Victoria should have sought provincial approval before plastic bag ban: court

VICTORIA — British Columbia's top court has quashed a bylaw prohibiting single-use plastic bags in Victoria, saying the city failed to get the approval of the province's environment minister.

The B.C. Court of Appeal says in its written ruling that the bylaw is intended to regulate businesses from providing plastic checkout bags but its aim was to protect the environment, and the effects of the bylaw are felt by businesses.

The Canadian Plastic Bag Association, which represents manufacturers and distributors of plastic bags, fought the bylaw, arguing municipalities in B.C. don't have the authority to regulate the environment or the right to block a product and financially impact manufacturers.

Under the year-old bylaw businesses are prohibited from offering or selling plastic bags to consumers and must charge at least 15 cents for paper bags and at least $1 for reusable bags.

In an earlier decision, a B.C. Supreme Court judge upheld the bylaw, ruling that cities have the power to regulate business transactions as part of their responsibility to manage waste.

The Appeal Court ruling says the environment minister's approval will ``now presumably be sought'' by the city.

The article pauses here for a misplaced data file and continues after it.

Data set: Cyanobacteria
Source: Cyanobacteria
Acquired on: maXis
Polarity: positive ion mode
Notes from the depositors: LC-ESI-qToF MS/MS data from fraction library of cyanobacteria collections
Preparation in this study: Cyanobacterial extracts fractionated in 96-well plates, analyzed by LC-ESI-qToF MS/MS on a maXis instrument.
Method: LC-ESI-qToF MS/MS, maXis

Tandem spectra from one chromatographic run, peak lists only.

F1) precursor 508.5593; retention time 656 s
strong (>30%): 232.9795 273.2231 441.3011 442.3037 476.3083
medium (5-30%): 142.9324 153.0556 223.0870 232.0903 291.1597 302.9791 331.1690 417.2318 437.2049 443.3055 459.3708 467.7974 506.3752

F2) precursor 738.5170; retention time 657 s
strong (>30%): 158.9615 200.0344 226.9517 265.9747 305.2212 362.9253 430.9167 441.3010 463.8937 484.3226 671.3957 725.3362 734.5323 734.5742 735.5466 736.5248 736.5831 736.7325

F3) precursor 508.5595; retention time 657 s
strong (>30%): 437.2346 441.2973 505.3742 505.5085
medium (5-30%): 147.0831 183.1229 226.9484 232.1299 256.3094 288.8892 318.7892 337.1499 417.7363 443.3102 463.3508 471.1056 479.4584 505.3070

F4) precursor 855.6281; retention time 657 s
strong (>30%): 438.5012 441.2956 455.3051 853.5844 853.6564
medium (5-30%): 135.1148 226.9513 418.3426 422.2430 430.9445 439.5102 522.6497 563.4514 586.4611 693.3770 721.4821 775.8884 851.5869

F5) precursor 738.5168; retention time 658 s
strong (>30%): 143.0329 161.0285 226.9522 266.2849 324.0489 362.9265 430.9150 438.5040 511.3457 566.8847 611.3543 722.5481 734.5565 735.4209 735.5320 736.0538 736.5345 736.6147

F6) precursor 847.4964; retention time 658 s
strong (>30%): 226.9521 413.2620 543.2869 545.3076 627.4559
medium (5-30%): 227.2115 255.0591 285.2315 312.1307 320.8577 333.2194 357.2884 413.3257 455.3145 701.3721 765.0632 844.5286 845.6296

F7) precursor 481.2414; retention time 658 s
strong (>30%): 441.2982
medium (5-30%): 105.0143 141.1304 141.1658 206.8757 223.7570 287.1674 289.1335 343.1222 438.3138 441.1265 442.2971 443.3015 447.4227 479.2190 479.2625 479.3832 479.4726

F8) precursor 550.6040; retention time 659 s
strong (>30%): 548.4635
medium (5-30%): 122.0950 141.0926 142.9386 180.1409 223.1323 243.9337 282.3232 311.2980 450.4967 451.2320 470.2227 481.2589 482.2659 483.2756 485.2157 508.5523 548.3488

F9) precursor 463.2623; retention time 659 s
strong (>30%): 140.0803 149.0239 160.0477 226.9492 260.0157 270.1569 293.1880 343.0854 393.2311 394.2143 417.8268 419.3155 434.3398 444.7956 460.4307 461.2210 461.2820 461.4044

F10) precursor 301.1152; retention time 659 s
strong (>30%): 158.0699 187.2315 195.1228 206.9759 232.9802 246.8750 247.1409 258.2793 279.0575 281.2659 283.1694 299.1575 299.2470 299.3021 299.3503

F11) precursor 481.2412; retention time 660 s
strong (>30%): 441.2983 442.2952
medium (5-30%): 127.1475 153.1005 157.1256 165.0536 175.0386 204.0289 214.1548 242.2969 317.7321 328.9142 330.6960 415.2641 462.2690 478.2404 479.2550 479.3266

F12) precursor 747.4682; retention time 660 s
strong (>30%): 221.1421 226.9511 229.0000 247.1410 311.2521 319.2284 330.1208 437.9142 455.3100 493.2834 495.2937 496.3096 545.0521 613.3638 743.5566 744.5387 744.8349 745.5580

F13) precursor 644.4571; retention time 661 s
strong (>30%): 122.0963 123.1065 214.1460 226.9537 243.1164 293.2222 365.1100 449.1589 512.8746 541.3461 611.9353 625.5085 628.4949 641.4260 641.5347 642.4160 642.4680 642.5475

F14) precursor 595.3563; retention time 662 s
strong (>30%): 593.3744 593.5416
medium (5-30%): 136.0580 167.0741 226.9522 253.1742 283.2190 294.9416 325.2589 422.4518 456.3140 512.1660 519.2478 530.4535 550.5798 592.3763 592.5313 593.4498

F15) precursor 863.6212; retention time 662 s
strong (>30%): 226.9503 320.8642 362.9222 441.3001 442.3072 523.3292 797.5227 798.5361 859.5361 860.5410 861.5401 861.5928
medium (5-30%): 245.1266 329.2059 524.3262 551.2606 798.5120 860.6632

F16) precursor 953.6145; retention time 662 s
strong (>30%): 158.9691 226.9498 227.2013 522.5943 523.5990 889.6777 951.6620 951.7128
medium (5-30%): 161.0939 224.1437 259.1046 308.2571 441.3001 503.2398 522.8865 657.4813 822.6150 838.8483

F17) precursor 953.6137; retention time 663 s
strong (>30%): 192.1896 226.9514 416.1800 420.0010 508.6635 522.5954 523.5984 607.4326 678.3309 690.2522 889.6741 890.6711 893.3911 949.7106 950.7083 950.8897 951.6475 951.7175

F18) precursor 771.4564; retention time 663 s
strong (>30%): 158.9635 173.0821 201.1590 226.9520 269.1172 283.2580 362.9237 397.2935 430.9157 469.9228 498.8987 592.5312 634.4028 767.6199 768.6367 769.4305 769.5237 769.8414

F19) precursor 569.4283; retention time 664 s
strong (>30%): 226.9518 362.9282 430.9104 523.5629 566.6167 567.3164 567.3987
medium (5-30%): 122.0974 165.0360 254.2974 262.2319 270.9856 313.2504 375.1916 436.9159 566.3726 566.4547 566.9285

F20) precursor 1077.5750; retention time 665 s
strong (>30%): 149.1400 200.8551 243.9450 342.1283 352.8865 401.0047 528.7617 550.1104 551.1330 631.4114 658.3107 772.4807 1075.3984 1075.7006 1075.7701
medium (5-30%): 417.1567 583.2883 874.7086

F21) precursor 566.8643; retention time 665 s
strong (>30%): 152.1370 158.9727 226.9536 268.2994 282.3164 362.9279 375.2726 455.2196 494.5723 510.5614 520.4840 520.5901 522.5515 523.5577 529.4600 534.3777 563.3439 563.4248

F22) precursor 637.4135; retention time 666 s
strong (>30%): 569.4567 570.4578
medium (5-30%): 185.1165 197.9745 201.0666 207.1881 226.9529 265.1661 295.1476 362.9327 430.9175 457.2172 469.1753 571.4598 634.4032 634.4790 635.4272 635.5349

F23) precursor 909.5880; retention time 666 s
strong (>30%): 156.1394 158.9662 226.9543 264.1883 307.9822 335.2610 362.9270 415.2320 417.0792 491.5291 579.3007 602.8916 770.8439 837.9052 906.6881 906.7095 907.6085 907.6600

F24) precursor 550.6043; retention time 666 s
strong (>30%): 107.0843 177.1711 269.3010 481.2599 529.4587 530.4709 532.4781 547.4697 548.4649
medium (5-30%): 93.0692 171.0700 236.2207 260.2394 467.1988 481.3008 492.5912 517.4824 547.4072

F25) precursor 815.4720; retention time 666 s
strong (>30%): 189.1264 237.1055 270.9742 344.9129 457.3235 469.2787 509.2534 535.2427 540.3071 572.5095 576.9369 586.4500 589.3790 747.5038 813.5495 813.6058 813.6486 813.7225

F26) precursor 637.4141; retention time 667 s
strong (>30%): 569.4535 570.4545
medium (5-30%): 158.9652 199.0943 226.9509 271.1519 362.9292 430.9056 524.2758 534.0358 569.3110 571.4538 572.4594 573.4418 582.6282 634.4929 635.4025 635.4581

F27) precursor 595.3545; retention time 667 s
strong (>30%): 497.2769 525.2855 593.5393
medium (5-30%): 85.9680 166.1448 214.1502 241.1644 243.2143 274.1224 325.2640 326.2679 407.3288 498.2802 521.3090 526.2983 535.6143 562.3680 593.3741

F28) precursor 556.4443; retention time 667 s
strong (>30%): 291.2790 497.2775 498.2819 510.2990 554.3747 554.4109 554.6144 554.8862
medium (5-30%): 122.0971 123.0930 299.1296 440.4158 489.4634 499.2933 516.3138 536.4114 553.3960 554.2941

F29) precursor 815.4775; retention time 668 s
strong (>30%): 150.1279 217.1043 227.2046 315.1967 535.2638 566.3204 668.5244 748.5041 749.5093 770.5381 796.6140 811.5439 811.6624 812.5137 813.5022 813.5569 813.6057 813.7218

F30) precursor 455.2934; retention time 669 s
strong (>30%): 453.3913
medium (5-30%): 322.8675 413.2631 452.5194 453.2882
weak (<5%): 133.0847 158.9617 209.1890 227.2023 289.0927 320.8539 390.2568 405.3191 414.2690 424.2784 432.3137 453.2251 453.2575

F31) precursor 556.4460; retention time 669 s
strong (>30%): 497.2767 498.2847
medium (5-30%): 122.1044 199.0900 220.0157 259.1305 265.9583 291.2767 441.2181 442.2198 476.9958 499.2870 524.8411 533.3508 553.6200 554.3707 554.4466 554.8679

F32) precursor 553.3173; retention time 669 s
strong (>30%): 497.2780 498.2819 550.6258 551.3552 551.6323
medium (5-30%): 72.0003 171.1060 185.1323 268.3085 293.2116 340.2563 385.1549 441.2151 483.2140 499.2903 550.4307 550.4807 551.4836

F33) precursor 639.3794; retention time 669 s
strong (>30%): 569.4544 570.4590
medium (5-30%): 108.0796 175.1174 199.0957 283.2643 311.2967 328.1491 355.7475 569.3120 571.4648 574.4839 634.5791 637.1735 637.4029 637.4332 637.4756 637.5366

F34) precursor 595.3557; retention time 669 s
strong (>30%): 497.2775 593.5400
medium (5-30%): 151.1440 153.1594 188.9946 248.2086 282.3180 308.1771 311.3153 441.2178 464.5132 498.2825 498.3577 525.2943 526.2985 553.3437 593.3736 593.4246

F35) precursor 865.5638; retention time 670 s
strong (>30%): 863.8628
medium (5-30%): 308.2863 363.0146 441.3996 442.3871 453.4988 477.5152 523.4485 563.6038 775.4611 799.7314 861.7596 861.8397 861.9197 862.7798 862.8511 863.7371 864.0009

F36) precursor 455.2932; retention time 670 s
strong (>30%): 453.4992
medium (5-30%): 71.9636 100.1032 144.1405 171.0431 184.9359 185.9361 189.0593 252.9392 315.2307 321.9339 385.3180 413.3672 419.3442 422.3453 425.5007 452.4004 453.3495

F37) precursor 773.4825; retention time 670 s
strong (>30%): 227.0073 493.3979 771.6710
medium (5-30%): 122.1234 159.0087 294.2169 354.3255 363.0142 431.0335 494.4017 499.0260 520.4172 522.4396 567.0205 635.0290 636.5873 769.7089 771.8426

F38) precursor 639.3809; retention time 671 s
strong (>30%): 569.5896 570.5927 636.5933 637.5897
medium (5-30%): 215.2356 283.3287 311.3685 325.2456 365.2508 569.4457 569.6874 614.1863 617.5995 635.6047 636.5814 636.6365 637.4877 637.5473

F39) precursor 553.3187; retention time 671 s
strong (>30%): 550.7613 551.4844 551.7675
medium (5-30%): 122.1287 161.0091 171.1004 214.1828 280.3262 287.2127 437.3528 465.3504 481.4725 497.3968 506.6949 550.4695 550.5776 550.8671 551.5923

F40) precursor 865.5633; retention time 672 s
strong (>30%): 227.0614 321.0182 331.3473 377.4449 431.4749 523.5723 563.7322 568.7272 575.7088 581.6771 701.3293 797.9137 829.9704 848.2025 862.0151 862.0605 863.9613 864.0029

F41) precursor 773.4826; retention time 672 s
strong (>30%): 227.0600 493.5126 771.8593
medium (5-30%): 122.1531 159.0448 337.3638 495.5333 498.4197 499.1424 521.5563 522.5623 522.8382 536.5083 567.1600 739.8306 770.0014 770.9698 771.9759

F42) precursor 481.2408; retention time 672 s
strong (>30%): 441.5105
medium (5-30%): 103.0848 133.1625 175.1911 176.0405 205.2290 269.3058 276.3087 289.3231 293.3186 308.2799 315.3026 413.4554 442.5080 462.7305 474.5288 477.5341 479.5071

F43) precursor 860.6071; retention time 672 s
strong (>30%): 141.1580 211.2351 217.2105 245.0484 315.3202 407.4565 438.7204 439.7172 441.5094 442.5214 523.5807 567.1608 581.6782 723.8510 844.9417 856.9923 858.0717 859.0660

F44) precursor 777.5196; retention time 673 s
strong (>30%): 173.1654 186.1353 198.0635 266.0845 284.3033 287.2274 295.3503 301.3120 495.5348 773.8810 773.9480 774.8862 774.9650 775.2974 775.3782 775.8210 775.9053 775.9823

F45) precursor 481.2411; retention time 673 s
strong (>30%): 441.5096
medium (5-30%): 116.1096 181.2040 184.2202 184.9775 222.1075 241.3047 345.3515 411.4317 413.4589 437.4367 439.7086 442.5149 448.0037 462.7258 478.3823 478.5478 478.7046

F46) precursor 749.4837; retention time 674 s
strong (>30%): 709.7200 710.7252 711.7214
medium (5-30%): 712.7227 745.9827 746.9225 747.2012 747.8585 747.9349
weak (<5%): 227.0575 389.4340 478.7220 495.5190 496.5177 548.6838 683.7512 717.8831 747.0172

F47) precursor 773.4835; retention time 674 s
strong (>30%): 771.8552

``One can understand that the province might wish to have the right to approve, or withhold approval of, municipal bylaws relating to environmental protection in order to ensure that a patchwork of different municipal laws does not hamper provincial environmental programs,'' Justice Mary Newbury said in the ruling.

Victoria Mayor Lisa Helps and a spokesperson for the Canadian Plastic Bag Association were not immediately available for comment.

Other municipalities are considering following Victoria's lead in banning single-use plastic bags. Montreal also banned plastic bags last year while other cities including Vancouver and Halifax have been mulling similar bylaws.

© 2019 The Canadian Press